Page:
Sugar Coated Breakfast Cereal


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Lucky Charms' streak of bad luck is over. Following a surge in stomach illness reports linked to the colorful cereal, the Food and Drug Administration initiated an on-site inspection of General Mills' production facilities, and safety experts encouraged consumers to leave boxes of it on grocery-store shelves. But the FDA has closed its four-month investigation into the reports after finding … nothing.

More than 8,000 consumers reported gastrointestinal symptoms, including vomiting, on, a food-safety website, linking their illnesses to eating Lucky Charms. The reports were unofficial, and Lucky Charms was never recalled. The FDA itself received similar complaints from at least 231 consumers, prompting the FDA to conduct on-site inspections. General Mills, the maker of Lucky Charms, cooperated with the inspections, and four state health departments — Arkansas, Kansas, Michigan, and New York — interviewed consumers who had complained of illness. Yet after extensive testing, the FDA said that it found no pathogen or any cause for the illness reports.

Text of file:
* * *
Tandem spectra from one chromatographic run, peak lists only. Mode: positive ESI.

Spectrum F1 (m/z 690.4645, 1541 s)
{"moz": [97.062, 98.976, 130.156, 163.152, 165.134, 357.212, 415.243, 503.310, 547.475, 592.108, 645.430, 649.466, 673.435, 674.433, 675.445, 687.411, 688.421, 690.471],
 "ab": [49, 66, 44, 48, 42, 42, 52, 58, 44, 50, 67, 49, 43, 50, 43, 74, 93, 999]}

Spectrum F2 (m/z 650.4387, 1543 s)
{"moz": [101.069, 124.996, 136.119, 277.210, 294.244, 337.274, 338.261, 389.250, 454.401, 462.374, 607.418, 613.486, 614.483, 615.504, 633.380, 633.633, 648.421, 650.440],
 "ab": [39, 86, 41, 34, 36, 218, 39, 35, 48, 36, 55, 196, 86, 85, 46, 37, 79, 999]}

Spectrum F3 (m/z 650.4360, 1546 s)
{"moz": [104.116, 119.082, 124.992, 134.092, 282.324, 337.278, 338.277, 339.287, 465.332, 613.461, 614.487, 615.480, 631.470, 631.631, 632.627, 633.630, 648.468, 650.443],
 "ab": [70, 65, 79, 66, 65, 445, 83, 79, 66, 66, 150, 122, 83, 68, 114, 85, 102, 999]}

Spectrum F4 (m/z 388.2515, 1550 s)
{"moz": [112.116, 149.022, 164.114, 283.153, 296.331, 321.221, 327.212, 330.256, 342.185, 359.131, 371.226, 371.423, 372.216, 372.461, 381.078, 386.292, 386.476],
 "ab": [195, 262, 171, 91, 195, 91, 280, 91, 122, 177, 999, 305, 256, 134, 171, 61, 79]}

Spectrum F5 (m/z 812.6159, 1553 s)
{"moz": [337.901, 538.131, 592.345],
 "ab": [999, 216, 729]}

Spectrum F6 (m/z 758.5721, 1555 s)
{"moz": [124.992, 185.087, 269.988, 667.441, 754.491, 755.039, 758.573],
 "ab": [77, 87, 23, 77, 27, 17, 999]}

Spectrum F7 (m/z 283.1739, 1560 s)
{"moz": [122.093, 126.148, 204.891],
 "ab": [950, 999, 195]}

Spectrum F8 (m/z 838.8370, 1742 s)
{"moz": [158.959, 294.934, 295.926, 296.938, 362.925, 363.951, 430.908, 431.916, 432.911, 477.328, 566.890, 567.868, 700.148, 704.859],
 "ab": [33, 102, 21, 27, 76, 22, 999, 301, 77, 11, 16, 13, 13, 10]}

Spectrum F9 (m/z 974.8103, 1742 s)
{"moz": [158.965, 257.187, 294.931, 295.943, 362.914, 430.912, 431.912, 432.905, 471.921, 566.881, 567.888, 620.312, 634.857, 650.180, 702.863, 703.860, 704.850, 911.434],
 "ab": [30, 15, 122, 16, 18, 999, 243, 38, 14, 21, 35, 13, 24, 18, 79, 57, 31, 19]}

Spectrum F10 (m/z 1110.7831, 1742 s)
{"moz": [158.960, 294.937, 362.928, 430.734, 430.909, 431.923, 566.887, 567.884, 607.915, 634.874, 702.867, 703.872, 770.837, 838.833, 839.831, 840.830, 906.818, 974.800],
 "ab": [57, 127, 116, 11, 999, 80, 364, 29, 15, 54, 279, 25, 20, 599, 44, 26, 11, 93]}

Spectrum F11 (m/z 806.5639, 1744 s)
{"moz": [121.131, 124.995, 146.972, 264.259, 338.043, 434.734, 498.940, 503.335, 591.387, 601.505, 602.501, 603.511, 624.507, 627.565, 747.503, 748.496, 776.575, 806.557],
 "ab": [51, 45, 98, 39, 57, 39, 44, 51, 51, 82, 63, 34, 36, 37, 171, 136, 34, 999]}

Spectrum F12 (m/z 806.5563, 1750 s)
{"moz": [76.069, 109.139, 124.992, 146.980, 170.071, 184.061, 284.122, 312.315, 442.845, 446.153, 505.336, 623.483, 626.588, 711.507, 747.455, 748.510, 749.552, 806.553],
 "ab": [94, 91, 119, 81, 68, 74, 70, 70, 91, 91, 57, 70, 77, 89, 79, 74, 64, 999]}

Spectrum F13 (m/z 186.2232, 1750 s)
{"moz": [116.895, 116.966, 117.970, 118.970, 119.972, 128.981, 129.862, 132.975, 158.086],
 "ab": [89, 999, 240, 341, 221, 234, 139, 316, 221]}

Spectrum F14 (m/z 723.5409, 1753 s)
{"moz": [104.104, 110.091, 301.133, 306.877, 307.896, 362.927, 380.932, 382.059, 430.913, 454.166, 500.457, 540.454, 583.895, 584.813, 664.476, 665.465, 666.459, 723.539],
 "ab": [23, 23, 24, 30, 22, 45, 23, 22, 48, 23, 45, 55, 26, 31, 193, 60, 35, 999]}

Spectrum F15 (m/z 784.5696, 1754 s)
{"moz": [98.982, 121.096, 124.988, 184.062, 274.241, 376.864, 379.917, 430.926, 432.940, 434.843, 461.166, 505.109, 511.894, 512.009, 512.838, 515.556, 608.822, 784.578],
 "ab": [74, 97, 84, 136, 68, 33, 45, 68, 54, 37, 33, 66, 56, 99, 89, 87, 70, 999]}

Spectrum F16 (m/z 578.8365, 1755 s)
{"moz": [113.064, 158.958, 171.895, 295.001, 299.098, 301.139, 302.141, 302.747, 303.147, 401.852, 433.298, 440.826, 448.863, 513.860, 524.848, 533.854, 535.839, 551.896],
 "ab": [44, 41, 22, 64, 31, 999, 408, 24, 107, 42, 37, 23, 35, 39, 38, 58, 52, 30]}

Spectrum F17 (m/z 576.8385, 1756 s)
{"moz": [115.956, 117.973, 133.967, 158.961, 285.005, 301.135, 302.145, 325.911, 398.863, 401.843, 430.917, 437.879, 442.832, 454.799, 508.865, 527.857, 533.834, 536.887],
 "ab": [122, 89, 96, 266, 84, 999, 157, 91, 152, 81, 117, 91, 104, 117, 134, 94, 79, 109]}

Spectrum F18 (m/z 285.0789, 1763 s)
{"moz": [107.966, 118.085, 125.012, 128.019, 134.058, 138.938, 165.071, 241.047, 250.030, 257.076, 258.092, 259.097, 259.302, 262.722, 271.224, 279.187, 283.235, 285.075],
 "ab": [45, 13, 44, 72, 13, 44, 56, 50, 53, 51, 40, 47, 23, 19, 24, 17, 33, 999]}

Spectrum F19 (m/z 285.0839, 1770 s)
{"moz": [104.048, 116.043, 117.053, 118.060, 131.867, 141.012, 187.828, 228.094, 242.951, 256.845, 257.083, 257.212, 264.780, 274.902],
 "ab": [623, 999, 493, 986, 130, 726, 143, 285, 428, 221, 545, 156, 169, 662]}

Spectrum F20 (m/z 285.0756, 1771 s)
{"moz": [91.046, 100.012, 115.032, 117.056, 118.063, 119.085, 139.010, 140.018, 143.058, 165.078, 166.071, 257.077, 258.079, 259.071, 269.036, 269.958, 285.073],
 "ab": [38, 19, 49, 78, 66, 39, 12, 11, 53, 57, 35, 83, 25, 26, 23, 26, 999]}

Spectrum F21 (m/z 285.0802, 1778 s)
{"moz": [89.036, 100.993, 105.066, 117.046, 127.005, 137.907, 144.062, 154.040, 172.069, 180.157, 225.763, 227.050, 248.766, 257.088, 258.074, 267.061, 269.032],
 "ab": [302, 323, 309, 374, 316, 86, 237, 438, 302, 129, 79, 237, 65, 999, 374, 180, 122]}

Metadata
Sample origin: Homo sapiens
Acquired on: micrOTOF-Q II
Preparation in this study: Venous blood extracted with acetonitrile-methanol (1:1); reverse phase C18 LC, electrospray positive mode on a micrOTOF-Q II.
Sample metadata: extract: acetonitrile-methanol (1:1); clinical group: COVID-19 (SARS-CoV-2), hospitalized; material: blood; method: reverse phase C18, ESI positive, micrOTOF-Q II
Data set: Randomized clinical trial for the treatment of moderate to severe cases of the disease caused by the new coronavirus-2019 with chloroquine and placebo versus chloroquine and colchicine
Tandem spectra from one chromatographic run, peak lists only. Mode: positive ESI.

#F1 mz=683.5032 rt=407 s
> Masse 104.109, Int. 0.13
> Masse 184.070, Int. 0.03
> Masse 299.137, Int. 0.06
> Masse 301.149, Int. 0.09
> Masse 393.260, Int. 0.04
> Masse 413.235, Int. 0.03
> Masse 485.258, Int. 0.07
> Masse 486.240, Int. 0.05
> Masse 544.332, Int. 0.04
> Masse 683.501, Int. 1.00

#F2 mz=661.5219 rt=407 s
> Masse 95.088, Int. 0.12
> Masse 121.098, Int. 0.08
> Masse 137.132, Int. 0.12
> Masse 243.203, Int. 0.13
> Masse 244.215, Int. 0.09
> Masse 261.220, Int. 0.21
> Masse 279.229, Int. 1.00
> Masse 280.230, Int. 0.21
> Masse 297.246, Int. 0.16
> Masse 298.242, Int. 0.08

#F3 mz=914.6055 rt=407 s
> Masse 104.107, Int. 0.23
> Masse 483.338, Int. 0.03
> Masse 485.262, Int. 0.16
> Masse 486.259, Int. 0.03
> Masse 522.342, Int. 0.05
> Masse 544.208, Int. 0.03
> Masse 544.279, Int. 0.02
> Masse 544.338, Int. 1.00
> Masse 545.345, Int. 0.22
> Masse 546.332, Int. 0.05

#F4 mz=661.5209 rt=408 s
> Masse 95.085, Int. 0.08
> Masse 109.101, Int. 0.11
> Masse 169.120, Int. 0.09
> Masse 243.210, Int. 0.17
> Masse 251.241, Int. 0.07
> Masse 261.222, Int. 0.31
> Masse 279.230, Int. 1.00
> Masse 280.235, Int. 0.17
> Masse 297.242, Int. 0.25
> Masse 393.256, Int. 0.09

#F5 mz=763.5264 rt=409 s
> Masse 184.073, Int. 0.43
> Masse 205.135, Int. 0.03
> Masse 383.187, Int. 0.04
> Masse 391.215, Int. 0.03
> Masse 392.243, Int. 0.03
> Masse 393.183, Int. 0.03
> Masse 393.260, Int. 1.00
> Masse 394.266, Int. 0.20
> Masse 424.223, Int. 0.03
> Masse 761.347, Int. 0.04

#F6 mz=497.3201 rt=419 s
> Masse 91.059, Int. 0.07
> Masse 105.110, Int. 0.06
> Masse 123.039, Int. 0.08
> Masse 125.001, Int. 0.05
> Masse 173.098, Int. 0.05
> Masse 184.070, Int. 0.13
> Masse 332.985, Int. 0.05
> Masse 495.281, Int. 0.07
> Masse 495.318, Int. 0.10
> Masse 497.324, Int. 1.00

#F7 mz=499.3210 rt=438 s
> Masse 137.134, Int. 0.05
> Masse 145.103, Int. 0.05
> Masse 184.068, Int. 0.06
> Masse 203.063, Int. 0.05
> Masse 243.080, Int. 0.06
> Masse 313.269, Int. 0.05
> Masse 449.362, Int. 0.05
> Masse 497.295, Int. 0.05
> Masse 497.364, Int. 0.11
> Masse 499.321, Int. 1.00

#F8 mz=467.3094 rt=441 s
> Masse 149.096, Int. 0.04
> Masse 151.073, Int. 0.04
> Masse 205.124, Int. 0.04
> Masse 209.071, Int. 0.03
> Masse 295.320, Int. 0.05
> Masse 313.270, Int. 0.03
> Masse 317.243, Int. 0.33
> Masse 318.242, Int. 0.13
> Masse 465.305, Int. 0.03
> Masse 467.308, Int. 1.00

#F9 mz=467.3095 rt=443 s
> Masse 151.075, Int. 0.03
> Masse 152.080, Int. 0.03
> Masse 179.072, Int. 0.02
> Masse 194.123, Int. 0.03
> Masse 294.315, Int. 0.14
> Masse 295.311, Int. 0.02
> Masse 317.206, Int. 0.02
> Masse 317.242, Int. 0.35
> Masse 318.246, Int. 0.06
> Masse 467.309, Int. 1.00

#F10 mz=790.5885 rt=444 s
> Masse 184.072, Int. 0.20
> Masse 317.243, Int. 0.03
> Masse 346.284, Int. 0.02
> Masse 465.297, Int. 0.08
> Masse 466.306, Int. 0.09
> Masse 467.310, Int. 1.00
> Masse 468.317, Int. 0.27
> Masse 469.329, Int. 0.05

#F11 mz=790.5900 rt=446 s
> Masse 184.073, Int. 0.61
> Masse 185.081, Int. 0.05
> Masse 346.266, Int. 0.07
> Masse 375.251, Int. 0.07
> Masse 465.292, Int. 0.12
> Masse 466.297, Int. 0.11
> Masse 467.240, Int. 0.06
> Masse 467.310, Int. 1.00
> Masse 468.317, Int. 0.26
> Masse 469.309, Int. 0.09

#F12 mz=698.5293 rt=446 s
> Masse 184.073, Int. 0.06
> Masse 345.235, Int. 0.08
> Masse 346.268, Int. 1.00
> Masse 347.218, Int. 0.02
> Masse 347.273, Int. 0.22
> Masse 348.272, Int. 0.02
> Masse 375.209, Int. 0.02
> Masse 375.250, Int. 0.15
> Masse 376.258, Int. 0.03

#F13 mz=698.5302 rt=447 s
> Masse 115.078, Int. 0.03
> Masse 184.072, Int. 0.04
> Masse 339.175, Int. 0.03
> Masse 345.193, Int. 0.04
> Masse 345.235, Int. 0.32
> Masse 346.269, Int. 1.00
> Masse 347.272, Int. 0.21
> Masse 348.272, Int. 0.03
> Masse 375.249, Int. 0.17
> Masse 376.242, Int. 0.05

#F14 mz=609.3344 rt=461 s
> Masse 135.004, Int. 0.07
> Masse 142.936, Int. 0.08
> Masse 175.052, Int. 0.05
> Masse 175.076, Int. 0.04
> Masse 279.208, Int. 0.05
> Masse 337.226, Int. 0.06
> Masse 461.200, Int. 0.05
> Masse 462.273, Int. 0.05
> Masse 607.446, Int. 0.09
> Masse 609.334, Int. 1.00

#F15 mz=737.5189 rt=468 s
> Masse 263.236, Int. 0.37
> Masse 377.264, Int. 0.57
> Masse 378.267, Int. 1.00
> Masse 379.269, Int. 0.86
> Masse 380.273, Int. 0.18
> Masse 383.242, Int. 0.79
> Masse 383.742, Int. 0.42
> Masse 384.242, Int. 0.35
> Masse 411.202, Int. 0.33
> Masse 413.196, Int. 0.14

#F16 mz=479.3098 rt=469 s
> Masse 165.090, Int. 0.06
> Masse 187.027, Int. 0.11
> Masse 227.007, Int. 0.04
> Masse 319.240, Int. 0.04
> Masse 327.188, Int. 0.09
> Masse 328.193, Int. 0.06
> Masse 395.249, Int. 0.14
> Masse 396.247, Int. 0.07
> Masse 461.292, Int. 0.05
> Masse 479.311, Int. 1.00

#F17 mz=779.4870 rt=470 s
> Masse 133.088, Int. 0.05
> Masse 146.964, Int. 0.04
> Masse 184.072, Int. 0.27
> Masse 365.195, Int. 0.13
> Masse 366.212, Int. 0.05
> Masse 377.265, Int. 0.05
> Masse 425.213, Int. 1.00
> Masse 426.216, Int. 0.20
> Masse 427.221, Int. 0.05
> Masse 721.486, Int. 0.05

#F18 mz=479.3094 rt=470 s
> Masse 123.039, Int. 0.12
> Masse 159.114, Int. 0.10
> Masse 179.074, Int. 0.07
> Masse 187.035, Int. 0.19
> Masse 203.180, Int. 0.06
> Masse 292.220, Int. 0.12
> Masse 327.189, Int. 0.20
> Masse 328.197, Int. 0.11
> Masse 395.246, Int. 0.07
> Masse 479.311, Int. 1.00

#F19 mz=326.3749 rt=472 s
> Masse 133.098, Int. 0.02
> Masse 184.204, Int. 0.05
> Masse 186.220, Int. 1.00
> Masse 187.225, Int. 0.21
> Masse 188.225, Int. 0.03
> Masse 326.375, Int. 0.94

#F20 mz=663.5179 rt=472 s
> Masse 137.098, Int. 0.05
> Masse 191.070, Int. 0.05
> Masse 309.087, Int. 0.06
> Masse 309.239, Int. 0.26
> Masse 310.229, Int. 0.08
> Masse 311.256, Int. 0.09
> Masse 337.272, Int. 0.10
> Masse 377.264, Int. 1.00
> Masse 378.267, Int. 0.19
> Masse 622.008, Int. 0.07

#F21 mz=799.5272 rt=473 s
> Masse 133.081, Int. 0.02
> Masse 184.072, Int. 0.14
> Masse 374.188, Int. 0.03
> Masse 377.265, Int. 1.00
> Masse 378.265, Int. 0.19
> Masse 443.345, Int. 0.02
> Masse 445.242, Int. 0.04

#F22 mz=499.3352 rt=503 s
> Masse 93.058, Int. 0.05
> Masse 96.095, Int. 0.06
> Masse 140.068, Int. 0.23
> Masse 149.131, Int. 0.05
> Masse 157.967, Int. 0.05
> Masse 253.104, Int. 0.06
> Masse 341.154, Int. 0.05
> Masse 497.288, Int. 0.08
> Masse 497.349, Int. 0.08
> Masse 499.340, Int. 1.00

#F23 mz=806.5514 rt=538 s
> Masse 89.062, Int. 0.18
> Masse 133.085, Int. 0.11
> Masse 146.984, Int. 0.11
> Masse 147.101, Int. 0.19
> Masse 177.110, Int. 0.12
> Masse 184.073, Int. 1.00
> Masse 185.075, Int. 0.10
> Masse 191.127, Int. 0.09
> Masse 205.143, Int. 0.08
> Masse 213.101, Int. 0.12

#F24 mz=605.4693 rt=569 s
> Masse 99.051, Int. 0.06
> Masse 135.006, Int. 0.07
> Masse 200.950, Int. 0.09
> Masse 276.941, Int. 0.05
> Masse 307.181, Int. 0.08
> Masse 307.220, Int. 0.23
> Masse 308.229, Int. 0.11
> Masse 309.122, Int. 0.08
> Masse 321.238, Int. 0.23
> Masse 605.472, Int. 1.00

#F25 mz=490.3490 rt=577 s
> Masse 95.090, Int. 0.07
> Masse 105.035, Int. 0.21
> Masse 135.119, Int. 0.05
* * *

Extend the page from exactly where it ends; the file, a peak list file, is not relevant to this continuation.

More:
Foodborne illnesses from dry cereal are rare because the ingredients are cooked. Before 2022, the FDA said there had been just 41 reports linked to Lucky Charms since 2004, and received only 100 complaints about any kind of cereal in 2021. Though the investigations came up empty-handed, General Mills reportedly offered customers who complained two coupons worth up to $7 off its cereals. The CEO of said in a statement that consumers should continue to speak up and report any problems, despite the findings. 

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